Category: Work Place Assessments in Covent Garden

Neck pain – The 5 BEST ways to avoid neck pain

Neck pain can be the bane of our lives for regular computer users so we have thankfully got Veronica Swainson (Specialist Occupational Health Occupational Therapist) joining our team and here to share some simple tips to help you at work.


Here is what she had to say…


Neck pain is a common problem, in fact 2 out of 3 of us will report neck pain at some stage in our lives.  Computers have revolutionised our workplace and eliminated many inefficient duties such as collecting the mail.  The downside of this is that we can spend all day sitting at our desk typing away without a break.  Our bodies are stuck in one fairly static position all day. It’s no wonder that when we get up to go home at the end of the day we end up feeling stiff and sore.


Here are 5 simple ways to avoid neck pain when working at the computer:


  1. Supportive Chair


Make sure that you have a chair with a seat that is long enough to provide support to your bottom and thighs without pressing on the back of your knees.  A good chair should have a comfortable backrest supporting from the curve of your back to your shoulders.


  1. Sit tall


Remember to sit your bottom into the back of your chair seat and move your chair in close to the desk.  This will enable you to make the most of the support from your seat and from your backrest. When sitting in your chair your hips should be slightly higher than your knees to support the curve of your lumbar spine. Your feet need to be flat on the ground or supported by a footrest.  Your forearms should be parallel to the desk.


  1. Position your computer screen


Ensure that you are facing directly towards your computer screen and not twisted left or right.  Sit within arm’s reach of your screen and with the top 1/4 of your screen at eye level.


  1. Move regularly


It can be difficult to always remember to get up and move around when you’re busy at work.  So another way to build in a little bit of movement to your day is to do a little stretch after each block of work e.g. after reading a long email.


Firstly roll one shoulder then the other.


Followed up by lifting one hip and leg off the seat and then the other.

Image result for hip flexion chair


Finally complete a gentle neck tuck and gently turn your head from side to side.



  1. Stay hydrated


Keep a water bottle at your desk and drink small amounts regularly throughout the day.



When should you worry?


Most neck pain isn’t caused by anything sinister. However, if you have any of the following symptoms please get them checked out with your GP:


– You also have weakness, numbness or persistent pins and needles in your arms or hands

– The pain is getting worse rather than better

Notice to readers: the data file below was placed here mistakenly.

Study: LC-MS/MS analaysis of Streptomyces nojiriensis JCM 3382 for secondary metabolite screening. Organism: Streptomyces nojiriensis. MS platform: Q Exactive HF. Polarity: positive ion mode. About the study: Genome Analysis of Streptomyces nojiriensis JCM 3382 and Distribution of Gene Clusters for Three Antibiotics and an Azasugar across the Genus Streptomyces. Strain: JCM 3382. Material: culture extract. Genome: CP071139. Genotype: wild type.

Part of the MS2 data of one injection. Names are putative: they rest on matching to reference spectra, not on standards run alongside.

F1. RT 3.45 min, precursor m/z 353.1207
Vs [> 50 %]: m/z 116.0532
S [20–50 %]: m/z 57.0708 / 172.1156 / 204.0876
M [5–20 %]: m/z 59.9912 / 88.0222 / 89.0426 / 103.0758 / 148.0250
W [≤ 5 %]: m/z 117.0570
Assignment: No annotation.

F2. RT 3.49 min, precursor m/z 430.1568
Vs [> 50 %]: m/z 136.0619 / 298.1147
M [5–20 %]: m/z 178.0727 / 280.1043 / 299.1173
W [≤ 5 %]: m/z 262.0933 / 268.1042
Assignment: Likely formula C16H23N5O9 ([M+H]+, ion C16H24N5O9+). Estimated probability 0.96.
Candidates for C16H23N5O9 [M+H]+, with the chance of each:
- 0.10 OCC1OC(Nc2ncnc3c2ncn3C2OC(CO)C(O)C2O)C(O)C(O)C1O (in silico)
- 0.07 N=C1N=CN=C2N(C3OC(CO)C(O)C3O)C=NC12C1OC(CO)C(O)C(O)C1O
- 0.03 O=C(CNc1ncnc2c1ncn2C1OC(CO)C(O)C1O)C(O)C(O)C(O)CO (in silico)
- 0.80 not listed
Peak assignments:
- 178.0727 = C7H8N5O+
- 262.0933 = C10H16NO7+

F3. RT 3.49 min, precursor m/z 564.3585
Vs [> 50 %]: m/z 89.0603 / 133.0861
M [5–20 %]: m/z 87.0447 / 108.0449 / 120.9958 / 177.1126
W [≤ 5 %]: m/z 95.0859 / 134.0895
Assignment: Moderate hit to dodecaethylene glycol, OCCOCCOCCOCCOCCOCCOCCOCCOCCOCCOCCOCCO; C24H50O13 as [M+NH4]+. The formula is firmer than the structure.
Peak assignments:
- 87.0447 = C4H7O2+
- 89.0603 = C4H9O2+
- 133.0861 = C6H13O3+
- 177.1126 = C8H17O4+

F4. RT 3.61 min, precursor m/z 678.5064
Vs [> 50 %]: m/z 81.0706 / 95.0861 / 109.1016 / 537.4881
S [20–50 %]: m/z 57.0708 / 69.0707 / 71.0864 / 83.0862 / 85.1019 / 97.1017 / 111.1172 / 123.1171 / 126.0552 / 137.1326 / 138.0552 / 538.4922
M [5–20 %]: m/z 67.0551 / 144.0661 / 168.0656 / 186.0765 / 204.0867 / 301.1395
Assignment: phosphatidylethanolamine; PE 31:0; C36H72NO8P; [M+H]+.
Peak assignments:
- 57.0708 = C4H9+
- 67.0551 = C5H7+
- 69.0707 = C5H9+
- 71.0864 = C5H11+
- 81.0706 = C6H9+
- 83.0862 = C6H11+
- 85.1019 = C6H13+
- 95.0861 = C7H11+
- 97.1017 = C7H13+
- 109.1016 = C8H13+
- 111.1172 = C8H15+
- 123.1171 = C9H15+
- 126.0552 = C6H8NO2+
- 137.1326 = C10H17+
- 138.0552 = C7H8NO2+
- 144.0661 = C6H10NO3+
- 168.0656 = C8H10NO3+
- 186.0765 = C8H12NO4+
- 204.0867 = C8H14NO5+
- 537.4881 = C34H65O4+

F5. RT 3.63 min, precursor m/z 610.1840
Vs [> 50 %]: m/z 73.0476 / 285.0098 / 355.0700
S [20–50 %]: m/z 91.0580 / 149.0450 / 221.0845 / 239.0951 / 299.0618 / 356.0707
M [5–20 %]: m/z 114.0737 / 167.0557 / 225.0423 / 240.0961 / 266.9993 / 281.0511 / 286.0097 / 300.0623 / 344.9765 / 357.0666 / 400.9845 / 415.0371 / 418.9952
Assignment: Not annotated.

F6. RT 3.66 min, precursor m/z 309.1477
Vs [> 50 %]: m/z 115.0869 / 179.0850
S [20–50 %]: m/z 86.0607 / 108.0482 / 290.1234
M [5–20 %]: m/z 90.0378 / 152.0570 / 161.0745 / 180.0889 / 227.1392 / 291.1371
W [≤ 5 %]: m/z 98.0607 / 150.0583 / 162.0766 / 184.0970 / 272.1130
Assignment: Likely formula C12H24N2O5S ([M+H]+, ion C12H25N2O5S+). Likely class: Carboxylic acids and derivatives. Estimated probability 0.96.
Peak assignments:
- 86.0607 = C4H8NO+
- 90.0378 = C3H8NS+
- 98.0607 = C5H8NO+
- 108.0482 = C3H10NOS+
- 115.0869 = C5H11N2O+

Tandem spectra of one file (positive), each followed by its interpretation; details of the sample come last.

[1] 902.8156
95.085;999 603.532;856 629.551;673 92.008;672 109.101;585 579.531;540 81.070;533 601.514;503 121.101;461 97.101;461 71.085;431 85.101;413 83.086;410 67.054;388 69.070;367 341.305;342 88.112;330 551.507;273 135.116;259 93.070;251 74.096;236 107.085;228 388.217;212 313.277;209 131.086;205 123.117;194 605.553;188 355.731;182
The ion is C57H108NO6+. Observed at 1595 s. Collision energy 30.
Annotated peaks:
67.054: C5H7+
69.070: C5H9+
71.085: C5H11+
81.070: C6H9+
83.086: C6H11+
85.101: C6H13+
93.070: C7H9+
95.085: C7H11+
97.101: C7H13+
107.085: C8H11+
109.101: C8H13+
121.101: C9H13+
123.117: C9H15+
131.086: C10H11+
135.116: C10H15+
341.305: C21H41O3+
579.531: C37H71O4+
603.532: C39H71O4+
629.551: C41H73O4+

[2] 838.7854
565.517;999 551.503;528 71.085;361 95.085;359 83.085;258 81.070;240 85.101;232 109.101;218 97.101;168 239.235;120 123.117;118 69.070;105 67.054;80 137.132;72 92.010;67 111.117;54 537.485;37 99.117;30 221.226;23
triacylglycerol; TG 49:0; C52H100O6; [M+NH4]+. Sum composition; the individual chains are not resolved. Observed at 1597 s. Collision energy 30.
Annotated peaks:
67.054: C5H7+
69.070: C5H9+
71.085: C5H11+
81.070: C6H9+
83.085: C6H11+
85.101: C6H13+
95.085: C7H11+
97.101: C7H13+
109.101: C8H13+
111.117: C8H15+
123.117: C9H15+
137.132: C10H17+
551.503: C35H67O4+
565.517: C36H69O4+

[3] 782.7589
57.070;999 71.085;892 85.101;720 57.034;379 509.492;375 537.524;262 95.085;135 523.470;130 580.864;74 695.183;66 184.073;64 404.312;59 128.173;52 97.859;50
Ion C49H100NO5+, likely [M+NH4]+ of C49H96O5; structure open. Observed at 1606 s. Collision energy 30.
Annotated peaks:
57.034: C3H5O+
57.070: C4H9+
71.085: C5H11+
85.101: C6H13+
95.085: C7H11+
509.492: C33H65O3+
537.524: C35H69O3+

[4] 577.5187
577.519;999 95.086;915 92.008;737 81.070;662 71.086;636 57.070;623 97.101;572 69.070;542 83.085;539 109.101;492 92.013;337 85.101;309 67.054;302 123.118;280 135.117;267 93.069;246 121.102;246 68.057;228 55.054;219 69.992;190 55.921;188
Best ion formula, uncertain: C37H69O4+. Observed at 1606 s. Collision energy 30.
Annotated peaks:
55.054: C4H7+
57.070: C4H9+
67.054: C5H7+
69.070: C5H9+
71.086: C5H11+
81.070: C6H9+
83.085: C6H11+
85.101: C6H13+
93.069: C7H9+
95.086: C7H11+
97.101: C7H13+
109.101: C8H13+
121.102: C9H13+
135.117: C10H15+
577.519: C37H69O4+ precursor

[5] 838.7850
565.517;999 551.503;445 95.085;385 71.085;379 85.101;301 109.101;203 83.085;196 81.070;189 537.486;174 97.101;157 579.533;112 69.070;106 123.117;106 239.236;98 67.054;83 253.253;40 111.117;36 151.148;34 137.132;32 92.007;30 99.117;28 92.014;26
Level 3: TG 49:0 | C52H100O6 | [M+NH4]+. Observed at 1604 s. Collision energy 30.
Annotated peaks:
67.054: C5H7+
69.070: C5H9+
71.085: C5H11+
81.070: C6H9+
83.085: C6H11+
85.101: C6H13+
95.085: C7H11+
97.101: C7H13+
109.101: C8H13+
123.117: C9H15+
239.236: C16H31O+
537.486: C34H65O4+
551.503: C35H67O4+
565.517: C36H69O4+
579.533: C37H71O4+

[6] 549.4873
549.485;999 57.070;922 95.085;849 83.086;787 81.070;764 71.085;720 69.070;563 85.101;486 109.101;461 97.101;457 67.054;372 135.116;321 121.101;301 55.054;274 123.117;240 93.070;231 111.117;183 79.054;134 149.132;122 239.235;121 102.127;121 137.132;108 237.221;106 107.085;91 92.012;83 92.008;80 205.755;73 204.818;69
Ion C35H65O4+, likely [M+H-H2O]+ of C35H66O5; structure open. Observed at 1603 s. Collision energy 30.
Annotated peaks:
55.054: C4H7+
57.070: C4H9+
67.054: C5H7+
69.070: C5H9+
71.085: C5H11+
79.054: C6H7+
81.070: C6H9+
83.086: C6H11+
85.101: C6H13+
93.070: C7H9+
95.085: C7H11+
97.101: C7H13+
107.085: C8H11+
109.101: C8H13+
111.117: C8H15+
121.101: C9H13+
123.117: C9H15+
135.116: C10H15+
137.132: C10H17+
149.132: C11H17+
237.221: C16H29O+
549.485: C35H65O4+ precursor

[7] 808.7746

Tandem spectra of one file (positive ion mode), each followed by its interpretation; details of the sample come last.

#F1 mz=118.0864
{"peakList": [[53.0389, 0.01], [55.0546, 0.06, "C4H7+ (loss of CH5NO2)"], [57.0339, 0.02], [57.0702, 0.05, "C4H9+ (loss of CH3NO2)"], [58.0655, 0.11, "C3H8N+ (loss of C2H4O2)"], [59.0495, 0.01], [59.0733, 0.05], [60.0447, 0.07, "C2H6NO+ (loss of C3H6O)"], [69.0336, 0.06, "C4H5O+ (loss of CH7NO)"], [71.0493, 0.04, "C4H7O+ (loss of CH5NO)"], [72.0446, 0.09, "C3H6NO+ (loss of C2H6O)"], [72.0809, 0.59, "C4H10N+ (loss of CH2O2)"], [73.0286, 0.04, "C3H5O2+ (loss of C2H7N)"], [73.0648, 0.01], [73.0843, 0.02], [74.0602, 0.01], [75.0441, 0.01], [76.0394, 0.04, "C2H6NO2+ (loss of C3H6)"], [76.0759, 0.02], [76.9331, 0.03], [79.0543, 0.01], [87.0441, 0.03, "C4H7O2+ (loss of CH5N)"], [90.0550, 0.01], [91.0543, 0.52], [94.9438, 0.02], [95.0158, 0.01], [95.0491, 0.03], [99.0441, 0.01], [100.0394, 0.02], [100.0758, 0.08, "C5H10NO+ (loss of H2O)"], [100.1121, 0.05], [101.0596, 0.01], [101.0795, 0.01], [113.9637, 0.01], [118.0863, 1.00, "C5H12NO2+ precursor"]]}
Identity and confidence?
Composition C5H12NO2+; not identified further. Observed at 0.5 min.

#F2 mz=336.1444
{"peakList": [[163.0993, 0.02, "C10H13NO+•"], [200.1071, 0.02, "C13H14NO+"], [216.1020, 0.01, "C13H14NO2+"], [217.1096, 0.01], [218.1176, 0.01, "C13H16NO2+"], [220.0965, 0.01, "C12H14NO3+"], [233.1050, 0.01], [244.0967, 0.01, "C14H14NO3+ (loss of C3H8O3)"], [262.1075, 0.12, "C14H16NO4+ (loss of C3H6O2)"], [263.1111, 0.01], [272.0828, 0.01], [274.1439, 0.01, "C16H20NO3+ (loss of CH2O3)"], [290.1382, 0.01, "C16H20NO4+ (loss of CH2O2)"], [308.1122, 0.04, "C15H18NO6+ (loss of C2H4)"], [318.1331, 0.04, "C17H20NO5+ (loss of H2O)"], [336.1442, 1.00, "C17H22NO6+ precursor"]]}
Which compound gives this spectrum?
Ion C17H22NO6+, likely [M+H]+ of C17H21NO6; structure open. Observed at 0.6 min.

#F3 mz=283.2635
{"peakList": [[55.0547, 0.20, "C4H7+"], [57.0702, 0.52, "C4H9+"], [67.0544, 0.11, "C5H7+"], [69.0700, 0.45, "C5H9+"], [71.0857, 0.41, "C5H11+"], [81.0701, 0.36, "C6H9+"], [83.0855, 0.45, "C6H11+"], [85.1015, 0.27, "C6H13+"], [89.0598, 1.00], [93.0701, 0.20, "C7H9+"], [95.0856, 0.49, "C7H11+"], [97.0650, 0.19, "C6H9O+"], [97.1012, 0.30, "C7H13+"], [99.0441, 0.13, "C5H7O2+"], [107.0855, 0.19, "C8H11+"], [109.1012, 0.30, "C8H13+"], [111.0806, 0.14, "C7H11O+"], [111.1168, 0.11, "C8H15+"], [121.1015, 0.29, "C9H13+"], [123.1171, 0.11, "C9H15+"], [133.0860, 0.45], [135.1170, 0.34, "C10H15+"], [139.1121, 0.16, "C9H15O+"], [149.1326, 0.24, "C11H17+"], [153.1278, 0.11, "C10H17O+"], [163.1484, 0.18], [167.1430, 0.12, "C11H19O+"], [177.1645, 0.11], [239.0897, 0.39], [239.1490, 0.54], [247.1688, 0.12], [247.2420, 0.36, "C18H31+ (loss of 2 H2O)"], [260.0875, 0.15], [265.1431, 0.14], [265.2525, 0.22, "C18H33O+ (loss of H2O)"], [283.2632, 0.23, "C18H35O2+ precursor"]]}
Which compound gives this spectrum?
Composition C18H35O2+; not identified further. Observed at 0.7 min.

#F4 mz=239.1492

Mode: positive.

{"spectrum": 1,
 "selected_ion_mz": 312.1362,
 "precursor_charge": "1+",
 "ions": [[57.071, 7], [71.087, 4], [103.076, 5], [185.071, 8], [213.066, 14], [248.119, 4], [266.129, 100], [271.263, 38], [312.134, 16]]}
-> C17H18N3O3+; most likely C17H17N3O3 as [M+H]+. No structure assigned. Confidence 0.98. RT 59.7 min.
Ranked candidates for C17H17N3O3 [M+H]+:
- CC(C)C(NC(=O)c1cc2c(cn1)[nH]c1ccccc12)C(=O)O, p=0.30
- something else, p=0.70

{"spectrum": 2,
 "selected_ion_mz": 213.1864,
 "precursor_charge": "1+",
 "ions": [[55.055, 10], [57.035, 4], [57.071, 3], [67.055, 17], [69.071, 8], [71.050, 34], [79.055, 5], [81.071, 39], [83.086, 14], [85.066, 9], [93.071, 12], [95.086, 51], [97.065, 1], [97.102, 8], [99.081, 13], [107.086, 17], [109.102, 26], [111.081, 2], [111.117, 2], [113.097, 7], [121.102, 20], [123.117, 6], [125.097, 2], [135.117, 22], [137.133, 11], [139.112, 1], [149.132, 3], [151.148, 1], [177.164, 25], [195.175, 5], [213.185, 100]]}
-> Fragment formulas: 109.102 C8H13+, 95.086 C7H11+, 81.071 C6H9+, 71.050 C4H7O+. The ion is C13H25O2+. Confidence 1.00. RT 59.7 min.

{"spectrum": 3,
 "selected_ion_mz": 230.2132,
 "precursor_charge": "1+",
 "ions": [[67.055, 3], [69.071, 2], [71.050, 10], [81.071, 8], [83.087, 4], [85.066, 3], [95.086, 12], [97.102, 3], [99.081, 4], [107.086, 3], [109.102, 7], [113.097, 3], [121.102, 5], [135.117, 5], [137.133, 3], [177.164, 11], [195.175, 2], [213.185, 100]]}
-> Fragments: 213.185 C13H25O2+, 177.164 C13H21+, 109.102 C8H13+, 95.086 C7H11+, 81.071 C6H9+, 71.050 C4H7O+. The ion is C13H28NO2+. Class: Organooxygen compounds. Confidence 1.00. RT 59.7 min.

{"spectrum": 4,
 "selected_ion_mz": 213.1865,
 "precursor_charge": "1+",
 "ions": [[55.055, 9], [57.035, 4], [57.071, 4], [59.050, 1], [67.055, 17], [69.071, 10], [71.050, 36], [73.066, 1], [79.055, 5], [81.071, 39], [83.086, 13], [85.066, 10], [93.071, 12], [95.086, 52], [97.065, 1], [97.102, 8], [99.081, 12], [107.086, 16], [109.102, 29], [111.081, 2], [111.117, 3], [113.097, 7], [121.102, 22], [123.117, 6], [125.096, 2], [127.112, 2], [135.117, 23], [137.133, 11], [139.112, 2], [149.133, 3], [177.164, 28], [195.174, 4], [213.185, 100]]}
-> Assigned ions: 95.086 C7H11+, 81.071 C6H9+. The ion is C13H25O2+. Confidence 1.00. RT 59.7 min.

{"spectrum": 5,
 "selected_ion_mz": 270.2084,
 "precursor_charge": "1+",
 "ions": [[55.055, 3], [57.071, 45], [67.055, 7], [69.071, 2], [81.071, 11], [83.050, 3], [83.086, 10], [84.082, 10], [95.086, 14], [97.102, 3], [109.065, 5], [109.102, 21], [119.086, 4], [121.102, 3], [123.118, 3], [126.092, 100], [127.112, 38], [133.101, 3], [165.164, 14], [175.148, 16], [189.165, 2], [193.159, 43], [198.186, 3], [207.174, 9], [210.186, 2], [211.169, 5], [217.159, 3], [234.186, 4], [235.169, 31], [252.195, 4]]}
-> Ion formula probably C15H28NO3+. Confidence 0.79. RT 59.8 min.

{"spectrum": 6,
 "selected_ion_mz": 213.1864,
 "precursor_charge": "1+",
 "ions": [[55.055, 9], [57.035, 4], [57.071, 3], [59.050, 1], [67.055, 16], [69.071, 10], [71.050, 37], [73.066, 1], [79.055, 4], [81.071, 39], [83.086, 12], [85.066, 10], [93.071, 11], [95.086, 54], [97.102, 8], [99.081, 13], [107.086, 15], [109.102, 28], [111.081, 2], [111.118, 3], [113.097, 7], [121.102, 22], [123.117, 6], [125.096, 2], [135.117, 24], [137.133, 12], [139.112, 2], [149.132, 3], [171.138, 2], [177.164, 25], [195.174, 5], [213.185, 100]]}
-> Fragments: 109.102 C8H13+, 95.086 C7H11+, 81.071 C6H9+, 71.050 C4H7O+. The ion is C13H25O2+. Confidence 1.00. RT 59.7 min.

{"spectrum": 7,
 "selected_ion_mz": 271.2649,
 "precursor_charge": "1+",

– You feel generally unwell, feverish or have rapidly lost or gained weight recently

– Other medical problems such as cancer, arthritis or a history of a recent accident

– The neck bones (rather than the muscles) are very tender

– You experience other symptoms such as nausea, dizziness, double vision, drop attacks or problems with your speech or swallow


Still can’t get comfortable at your desk?


Click here to find out more about work station assessments or feel free to contact us here at Bespoke Physiotherapy and we can visit you at work and help you set-up your workstation.

The most comfortable seat in the office

Sitting uncomfortably at your desk at work can lead to you developing work related upper limb disorders (WRULD’s) or spinal pain which can be tricky to shift once aggravated. Many patients we see think the chair is often the culprit but it is isn’t always the case. We have found that as long as your chair has all the basic functions recommended by the Health and Safety Executive (HSE) it is actually more about how you set up and use the chair you have that really counts!

Here are our 5 top tips for getting the best from your office chair:

1. Adjust the seat height so your elbows are at the 90 degrees when using your computer – if you feet no longer touch the floor comfortably then invest in a foot stool.
2. Check the height of the back rest suits your stature! The built in lumbar support should sit in the arch of your lower back and the top of the back rest should be level or higher than your shoulder blades.
3. Position yourself right into the back of the chair so you can make full use of the back rest and support.
4. Pull your seat in nice and close to the desk to avoid ‘perching’ on the front of the seat.
5. Fix the back rest in position during typing and clicking activities but change it to free flow movement when you are talking on the phone, to colleagues or thinking of the next big idea!

For more information on what basic functions all office chairs should have and why work station assessments are required then visit the HSE’s website here.